# Superposition of Elementary Solutions

Although a superposition can be carried out using either the elementary velocity potentials or stream functions, the superpositions discussed here are in terms of the stream function. The advantage of using the stream function is that the streamlines of the complicated flow then are generated automatically; recall that lines of у = constant are streamlines. In principle, for any flow generated by superposition, we can choose different constant values for the stream function; find pairs of values of (x, y) or (r,0), which make the superposed stream function equal to this constant; plot these coordinate pairs; and then find the streamlines by “joining the dots” (e. g., with a contour-plotting software package). In some cases, the streamline pattern may be found analytically from the superposition expression.

Uniform Flow Plus Source at Origin

This superposition uses the two solutions, Eqs. 4.29 and 4.32. Namely:

У = У UF + ¥s = V y+2Пtan 1 xy. (4.39)

For an illustrative flow problem, V and Л are constants that may be chosen arbitrarily. The streamlines generated by joining the dots (as previously explained) can be examined by running the software Program PSI.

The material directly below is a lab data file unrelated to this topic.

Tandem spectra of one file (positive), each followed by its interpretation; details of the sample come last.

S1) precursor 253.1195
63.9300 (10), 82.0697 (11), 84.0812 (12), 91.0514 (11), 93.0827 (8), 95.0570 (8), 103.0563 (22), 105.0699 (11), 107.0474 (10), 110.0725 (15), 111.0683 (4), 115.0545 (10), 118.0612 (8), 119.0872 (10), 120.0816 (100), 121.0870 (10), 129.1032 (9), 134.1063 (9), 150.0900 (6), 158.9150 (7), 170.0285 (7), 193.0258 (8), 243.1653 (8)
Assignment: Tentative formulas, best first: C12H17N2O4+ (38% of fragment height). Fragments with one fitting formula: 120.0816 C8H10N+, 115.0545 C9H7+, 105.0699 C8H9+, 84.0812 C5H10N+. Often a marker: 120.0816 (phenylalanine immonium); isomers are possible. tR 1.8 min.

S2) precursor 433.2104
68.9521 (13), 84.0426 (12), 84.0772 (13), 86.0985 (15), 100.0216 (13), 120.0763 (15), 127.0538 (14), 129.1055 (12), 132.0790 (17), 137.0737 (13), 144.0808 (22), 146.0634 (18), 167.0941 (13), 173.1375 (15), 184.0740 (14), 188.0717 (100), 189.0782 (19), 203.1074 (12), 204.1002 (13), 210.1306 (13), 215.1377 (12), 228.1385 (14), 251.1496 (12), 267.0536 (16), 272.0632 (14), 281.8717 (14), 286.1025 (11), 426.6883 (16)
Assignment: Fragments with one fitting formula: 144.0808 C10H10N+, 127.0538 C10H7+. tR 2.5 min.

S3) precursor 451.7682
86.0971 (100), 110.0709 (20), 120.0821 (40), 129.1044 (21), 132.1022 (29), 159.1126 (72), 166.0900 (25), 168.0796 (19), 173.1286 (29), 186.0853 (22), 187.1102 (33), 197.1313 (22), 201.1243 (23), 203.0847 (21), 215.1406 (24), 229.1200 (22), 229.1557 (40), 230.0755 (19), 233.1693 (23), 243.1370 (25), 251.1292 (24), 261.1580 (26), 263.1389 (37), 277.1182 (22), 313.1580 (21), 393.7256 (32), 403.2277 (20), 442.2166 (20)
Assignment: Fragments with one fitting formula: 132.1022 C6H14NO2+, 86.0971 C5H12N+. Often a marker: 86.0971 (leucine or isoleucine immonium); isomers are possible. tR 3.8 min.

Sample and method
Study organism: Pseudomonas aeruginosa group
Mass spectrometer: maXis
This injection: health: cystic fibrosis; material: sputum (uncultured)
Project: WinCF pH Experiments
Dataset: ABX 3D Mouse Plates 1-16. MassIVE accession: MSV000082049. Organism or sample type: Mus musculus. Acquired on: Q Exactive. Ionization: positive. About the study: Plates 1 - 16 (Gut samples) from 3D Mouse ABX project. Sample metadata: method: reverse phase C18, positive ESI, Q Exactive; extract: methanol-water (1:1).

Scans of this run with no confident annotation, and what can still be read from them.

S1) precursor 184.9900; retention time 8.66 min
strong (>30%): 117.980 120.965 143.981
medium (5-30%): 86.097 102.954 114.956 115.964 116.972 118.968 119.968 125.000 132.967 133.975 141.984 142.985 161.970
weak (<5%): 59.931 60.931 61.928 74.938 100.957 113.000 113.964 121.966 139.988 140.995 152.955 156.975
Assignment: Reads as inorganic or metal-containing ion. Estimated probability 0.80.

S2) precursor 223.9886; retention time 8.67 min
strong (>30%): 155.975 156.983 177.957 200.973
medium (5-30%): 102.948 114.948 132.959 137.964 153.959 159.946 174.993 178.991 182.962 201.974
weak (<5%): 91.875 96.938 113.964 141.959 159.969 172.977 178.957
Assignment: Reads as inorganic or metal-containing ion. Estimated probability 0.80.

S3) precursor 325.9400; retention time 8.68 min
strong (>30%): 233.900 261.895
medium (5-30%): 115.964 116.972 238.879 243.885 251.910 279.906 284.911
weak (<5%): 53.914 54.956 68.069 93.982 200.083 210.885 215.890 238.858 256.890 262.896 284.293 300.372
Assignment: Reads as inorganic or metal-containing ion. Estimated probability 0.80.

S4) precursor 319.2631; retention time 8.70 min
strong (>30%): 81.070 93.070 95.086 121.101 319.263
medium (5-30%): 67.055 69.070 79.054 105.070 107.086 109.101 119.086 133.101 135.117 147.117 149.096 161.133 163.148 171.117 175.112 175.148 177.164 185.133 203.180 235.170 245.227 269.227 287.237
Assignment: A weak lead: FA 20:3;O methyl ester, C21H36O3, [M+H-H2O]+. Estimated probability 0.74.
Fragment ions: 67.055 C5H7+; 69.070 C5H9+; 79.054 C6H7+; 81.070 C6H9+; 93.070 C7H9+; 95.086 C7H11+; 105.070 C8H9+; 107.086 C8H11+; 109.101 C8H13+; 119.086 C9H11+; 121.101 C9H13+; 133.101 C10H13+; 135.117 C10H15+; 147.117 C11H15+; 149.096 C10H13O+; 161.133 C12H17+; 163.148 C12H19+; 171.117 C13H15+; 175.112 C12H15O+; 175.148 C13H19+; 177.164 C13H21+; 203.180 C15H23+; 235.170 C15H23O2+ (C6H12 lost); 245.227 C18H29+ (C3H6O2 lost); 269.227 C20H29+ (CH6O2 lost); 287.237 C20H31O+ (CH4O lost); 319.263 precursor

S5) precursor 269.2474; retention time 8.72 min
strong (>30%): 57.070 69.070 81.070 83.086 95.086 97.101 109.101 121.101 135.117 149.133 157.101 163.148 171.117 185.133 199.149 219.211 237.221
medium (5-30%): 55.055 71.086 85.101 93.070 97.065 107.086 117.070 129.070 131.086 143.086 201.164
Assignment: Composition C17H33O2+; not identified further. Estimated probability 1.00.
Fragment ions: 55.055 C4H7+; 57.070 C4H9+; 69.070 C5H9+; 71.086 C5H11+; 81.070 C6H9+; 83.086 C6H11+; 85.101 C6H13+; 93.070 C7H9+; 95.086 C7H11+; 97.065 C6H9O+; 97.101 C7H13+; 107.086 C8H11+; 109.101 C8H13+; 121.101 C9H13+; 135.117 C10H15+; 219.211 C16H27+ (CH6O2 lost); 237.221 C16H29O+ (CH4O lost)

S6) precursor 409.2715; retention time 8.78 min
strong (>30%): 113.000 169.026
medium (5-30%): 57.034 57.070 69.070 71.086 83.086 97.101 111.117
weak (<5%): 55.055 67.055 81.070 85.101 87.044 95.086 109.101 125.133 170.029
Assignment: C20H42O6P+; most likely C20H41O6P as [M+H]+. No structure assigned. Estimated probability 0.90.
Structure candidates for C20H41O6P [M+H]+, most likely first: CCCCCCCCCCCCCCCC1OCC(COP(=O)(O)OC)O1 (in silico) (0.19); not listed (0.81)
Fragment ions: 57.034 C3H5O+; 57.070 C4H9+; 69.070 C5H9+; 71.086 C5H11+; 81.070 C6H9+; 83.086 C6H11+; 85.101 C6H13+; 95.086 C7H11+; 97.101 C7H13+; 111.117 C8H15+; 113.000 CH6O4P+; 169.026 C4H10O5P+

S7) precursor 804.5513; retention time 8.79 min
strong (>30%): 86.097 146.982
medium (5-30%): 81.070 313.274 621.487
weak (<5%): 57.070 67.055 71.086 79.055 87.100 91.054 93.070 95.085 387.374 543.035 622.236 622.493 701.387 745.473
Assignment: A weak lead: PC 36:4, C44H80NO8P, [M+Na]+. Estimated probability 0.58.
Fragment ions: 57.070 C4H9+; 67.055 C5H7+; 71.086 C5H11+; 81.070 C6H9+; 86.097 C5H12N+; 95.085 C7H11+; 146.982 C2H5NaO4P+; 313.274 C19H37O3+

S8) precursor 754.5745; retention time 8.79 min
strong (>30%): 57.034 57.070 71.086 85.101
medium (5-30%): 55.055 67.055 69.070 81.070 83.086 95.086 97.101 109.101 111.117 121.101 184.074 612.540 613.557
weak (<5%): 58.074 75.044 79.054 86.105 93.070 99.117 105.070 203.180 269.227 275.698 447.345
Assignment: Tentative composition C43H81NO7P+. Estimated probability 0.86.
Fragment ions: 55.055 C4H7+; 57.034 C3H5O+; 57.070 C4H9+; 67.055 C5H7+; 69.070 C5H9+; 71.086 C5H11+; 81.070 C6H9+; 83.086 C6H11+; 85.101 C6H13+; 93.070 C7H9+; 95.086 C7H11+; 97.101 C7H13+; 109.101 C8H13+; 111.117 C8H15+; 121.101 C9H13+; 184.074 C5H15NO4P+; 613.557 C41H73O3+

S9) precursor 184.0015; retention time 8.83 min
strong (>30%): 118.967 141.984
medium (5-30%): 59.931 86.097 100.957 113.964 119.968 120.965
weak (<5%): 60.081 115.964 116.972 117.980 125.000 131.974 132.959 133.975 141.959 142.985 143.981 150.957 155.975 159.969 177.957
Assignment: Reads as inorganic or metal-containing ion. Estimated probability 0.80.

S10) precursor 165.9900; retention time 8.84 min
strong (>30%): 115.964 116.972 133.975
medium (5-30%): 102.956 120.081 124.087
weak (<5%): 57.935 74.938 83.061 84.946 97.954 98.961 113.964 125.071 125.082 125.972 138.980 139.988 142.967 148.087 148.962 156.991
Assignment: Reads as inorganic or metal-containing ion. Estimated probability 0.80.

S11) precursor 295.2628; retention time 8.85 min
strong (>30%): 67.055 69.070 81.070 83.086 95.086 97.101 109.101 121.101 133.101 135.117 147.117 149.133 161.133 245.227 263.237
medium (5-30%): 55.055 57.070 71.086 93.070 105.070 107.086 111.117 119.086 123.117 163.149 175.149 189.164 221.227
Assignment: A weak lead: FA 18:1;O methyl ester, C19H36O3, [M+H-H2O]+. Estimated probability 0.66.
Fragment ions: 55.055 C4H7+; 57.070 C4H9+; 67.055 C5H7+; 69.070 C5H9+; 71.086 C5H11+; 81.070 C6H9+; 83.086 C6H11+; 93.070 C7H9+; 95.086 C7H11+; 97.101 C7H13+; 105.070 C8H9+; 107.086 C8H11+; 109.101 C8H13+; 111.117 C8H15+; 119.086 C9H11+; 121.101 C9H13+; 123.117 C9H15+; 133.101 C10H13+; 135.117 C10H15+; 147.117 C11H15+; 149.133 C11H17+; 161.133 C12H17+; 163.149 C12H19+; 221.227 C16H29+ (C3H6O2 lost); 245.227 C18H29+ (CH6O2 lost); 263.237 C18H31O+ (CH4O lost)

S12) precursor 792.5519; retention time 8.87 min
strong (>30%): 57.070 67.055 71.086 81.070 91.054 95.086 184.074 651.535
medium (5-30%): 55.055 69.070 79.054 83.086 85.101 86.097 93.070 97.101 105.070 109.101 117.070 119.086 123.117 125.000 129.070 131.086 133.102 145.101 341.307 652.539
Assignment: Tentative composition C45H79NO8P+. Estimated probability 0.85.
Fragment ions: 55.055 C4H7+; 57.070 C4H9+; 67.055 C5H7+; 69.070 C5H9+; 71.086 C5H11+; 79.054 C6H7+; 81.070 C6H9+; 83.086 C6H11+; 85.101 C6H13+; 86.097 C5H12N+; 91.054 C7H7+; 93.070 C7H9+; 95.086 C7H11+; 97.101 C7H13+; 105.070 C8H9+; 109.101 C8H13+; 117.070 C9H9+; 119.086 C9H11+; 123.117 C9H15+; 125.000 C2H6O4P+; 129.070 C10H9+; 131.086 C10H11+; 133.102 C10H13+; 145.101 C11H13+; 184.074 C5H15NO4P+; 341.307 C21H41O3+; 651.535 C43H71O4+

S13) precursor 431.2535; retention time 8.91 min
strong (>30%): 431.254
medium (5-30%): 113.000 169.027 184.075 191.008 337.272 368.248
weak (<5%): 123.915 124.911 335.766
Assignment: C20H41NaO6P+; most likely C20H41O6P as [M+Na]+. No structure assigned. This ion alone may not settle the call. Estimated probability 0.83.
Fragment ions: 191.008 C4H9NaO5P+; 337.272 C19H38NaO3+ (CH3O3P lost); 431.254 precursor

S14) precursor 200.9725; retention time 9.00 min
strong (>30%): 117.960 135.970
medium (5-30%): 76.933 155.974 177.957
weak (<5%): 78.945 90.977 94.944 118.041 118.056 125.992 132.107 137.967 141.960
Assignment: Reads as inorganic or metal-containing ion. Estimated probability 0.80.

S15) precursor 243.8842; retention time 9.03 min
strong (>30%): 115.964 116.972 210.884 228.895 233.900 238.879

The following comments are pertinent to running Program PSI:

1. The flow is symmetrical about the x-axis. One streamline with a value у = —

passes through a stagnation point located on the x-axis. This may be seen by differentiating Eq. 4.39 to find u, v, and then setting these two velocity components equal to zero (because at a stagnation point, V = 0) and solving for (x, y). The result is:

Л

2nV ’

(The student should verify this result.) The value of this x, y pair, when substituted into Eq. 4.39, yields the value of у on that stagnation streamline.

2. Recall that any streamline can be “cross-hatched” mentally to represent the surface of a solid body. The streamline passing through the stagnation point thus may be thought of as the surface of an open-ended (i. e., semi-infinite) body opening to the right. Vary the source strength, Л, and the freestream velocity values in the program to verify that the body shape changes as anticipated. Note that the location of the stagnation point along the x-axis changes as these parameters are varied. This is to be anticipated because the stagnation point occurs when the oncoming freestream flow is just balanced by the opposing source-flow streamline directed upstream along the x-axis.

3. Notice that the point source is located at the origin and, hence, inside the open-ended body. Thus, the fact that the velocity is infinite at the source is of no concern because the source is not within the external flow field around the body.

4. One of the other streamlines approaching the body in the second or third quadrants may be “cross-hatched.” This streamline describes the flow along a plain and over a hill of continually increasing elevation.

5. Note that although the body shape (or hill) may be varied by varying the flow parameters, as in comment (2), the body shape comes out of the solution. Thus, we cannot easily specify a certain body shape in advance—“You get what you get.”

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